What Is Sensory Integration?

December 01, 2021

Every day we gain sensory experiences through touch, movement, body awareness, sight, sound, and the pull of gravity. Sensory integration is the brain’s ability to organize and interpret sensory information we receive to use it in a meaningful way. Sensory integration provides the foundation for later, more complex learning and behavior.


Some Signs of Sensory Processing Disorder:

  • Overly sensitive to touch, movement, sights, sounds, or smells.
  • Under-reactive to touch, movement, sights, sounds, or smells.
  • Easily distracted, difficulty focusing or sitting still.
  • Social and/or emotional problems.
  • Overall clumsiness, carelessness, avoid gross motor activities.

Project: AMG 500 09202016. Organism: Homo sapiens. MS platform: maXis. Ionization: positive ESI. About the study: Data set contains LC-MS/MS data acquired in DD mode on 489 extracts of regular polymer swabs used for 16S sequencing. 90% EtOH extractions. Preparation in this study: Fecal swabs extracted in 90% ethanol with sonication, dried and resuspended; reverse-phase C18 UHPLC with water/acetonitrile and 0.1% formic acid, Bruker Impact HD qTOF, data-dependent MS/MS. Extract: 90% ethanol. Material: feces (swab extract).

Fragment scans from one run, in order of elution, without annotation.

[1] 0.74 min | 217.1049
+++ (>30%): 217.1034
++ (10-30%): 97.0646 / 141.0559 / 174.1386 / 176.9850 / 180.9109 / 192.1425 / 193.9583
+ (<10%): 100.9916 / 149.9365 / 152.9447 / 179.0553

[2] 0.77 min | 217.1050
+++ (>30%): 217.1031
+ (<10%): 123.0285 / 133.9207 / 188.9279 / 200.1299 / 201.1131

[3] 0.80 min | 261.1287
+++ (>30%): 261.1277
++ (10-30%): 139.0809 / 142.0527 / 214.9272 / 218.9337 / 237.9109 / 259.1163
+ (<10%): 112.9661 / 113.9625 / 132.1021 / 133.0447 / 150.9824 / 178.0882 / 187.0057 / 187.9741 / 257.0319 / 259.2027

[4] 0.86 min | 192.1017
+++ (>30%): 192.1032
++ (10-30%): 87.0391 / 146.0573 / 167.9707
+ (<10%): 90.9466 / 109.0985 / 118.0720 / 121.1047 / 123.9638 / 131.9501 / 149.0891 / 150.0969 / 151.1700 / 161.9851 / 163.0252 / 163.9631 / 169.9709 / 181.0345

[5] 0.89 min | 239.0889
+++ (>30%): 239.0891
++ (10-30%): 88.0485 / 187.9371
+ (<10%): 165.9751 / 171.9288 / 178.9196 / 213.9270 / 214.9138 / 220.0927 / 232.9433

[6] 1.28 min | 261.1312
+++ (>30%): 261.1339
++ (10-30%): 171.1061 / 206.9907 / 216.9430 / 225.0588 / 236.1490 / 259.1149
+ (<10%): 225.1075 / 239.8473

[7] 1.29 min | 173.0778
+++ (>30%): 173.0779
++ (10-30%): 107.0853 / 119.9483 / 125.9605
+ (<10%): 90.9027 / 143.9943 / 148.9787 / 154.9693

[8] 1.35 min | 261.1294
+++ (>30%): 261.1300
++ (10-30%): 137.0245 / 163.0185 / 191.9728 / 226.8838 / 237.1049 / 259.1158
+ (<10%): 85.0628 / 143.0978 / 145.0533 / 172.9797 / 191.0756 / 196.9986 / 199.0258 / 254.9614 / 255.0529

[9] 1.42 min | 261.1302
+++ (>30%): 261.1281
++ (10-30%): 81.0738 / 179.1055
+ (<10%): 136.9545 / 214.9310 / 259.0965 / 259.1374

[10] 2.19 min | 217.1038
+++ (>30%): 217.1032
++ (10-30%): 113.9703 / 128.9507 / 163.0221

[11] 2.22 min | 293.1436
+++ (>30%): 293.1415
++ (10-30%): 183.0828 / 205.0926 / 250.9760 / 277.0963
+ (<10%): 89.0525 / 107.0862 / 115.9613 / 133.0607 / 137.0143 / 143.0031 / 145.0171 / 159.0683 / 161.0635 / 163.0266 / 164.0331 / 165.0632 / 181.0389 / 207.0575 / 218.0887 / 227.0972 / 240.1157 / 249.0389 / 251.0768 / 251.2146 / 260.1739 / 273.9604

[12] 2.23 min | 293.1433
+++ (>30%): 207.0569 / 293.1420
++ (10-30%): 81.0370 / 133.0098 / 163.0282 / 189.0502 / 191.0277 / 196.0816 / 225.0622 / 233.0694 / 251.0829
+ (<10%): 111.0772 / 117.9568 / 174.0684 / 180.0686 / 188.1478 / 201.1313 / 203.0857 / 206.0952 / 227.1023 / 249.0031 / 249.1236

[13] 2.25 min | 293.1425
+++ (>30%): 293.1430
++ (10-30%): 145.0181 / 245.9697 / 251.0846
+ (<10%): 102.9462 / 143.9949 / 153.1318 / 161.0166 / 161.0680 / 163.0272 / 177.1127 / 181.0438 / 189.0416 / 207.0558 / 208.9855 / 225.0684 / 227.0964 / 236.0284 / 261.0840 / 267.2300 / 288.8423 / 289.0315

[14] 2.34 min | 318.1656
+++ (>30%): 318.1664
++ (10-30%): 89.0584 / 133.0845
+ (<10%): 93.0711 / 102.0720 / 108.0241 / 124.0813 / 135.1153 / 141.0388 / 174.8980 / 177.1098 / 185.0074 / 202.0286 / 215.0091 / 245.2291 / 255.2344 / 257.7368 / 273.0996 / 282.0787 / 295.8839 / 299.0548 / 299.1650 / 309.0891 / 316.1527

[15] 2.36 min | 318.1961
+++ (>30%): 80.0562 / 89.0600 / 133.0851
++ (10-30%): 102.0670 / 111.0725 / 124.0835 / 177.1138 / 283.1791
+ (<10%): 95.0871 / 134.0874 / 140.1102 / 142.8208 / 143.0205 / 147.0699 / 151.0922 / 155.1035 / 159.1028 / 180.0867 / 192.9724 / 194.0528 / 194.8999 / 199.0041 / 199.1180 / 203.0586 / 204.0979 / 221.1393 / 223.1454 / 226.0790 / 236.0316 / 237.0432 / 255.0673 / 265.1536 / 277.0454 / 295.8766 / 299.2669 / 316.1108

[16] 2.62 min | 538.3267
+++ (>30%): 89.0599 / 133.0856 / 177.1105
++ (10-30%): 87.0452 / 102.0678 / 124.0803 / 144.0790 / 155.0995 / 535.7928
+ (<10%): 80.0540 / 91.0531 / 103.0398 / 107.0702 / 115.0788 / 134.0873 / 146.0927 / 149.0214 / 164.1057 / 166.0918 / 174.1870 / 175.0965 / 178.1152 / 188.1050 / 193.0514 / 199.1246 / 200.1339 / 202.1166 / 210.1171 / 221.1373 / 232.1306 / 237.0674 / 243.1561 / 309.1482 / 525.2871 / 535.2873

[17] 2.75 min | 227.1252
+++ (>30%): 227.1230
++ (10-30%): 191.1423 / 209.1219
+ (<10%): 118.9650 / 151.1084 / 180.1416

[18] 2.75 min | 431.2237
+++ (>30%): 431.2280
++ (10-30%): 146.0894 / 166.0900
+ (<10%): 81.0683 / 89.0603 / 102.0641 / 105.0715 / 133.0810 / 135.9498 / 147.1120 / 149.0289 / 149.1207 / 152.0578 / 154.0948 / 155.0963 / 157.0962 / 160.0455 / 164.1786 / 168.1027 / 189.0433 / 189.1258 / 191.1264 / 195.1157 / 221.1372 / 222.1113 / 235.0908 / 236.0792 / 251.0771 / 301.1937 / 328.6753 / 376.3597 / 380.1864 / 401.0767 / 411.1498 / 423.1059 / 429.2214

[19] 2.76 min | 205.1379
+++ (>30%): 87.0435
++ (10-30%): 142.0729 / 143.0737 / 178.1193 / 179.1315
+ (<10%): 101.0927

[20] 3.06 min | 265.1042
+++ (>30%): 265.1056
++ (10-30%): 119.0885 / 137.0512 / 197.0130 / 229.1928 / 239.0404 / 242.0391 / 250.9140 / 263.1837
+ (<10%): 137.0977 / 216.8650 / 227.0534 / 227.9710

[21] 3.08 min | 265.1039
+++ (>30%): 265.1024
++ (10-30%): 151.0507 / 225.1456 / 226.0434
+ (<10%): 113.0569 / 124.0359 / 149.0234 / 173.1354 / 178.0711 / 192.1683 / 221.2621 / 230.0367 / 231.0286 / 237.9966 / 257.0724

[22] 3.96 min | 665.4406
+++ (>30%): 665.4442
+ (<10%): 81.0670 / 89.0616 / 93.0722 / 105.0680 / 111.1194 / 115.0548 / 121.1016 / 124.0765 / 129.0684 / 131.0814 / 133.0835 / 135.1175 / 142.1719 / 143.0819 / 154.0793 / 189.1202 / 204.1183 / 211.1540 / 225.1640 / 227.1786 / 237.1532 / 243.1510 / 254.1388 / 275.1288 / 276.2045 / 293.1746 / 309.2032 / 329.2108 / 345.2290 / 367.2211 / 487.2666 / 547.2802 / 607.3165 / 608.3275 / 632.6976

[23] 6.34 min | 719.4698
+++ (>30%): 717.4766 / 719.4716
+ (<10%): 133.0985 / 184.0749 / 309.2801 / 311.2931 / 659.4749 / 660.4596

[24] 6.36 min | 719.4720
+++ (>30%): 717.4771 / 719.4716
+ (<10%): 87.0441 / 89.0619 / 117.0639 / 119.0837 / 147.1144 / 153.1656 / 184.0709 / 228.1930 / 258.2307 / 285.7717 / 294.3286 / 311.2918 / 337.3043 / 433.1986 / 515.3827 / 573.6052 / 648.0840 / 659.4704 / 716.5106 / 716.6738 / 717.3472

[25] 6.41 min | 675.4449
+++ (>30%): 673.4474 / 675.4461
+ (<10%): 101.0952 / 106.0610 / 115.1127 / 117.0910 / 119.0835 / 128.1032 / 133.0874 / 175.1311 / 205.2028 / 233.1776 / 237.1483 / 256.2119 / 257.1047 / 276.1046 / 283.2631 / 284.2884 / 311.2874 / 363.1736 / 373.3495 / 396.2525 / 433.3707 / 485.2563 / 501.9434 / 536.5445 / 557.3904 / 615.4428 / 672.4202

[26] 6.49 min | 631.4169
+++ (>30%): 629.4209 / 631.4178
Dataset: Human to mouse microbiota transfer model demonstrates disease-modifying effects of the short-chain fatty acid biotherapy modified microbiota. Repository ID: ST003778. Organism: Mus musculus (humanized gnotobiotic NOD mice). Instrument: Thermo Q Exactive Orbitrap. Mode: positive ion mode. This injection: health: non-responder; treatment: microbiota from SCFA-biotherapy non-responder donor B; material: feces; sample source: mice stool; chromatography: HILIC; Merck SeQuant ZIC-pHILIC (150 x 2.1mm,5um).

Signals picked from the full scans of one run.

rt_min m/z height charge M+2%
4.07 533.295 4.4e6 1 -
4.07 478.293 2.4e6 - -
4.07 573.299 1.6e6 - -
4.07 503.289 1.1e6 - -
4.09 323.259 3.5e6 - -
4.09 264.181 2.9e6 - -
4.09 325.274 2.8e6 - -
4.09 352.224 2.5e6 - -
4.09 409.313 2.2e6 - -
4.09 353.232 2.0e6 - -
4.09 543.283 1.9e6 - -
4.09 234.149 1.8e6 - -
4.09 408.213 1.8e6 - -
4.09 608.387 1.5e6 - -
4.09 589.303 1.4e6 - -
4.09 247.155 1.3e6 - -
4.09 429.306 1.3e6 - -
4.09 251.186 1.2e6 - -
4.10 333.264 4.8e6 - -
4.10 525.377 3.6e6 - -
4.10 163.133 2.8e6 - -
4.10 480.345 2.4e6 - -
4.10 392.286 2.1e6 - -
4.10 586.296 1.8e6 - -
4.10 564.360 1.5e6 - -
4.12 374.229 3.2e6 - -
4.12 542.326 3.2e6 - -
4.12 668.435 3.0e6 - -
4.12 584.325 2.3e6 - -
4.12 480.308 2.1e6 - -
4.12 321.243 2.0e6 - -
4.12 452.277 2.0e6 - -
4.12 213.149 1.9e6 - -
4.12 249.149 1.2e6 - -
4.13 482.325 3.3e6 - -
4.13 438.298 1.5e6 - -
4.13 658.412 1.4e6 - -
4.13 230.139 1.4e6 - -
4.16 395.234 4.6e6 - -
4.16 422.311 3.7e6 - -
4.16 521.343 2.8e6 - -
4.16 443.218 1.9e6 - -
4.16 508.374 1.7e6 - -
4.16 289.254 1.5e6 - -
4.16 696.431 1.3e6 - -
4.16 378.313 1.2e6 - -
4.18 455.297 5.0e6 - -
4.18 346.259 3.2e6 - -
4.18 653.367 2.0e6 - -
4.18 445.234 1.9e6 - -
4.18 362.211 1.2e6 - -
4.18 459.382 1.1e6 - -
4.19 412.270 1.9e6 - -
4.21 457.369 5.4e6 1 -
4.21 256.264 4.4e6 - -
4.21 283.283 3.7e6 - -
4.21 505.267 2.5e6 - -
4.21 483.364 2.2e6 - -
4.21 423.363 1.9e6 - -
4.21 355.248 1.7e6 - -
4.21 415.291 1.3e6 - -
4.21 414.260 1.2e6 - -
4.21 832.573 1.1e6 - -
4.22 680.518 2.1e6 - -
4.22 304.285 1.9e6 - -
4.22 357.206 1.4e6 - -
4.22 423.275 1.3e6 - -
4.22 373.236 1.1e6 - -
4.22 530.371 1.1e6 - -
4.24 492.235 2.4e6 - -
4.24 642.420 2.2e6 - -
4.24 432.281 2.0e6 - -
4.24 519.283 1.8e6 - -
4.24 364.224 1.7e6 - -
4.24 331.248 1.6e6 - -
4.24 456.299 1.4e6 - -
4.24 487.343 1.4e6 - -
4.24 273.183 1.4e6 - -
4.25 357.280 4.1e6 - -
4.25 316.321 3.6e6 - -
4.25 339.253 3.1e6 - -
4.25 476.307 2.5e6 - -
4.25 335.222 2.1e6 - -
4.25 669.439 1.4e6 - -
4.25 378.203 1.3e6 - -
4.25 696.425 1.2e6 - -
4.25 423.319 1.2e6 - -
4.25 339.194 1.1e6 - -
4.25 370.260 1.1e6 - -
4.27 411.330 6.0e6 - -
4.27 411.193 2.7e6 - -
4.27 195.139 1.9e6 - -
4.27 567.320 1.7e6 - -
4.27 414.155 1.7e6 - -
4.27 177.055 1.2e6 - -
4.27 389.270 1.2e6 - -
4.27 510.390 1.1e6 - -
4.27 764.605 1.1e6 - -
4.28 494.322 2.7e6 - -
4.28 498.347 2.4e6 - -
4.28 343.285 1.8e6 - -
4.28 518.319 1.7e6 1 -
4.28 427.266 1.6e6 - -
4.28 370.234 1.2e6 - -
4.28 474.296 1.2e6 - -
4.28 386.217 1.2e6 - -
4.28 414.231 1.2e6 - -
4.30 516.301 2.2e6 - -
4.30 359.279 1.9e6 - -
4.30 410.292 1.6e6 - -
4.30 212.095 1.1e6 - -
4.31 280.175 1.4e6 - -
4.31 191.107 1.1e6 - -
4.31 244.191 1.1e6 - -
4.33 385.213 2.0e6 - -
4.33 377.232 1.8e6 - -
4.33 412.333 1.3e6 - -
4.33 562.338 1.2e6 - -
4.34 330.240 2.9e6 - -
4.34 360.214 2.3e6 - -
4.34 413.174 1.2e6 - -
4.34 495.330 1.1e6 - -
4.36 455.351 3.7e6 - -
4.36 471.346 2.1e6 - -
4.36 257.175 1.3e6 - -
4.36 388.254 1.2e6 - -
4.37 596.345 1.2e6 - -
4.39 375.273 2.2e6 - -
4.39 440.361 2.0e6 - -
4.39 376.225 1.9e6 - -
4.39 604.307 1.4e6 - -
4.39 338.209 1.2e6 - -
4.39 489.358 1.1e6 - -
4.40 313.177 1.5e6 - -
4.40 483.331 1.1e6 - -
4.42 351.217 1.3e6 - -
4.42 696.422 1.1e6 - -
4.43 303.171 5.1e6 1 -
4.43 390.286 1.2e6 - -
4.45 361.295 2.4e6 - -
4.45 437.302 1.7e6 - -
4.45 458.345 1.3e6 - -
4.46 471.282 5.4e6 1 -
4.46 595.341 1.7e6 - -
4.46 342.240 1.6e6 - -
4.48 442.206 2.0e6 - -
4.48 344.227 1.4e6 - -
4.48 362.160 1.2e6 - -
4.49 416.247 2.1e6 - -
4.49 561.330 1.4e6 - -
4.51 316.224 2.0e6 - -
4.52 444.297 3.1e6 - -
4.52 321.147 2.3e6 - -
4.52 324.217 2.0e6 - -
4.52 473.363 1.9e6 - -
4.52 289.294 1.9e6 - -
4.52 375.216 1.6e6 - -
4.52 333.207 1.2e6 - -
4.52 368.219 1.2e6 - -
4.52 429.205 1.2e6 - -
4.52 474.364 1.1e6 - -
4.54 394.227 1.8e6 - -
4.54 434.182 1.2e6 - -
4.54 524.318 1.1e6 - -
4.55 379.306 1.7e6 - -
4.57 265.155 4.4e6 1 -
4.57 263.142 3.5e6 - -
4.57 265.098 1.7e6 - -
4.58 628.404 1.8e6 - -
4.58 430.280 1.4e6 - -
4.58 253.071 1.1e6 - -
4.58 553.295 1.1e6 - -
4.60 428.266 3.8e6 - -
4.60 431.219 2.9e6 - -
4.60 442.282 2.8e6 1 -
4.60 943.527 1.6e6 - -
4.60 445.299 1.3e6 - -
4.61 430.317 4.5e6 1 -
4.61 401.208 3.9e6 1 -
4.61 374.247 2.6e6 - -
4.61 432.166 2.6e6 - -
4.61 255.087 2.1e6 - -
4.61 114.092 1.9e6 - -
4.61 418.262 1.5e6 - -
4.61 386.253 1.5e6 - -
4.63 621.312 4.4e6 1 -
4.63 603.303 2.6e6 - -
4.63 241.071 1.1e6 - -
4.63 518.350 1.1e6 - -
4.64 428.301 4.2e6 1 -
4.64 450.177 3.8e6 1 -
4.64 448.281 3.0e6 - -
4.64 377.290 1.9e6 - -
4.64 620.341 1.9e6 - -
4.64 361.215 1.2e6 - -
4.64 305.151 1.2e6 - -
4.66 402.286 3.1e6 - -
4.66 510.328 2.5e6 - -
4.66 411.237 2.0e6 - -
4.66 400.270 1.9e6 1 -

• Activity level that is unusually high or low.
  • Inability to unwind or calm down.
  • Impulsive, lacking self-control.
  • Difficulty making transitions between tasks.
  • Poor self-concept.
  • Difficulty making transitions between tasks.
  • Poor self-concept.
  • Delays in academic achievement often appear learning disabled.
  • Delays in speech, language, and overall motor skills.

What Can Be Done?

An evaluation by a licensed and trained occupational therapist will help to identify underlying sensory processing difficulties. A combination of standardized and non-standardized assessments, parent/teacher/caregiver interviews, and clinical observations of the child can assist the therapist and family in treatment planning and goal creation.

Recommended Readings:

  • The Out-Of-Sync-Child (1998) by Carol Stock Kranowitz
  • The Out-Of-Sync-Child Has Fun by Carol Stock Kranowitz
  • Raising a Sensory Smart Child by Lindsey Biel & Nancy Peske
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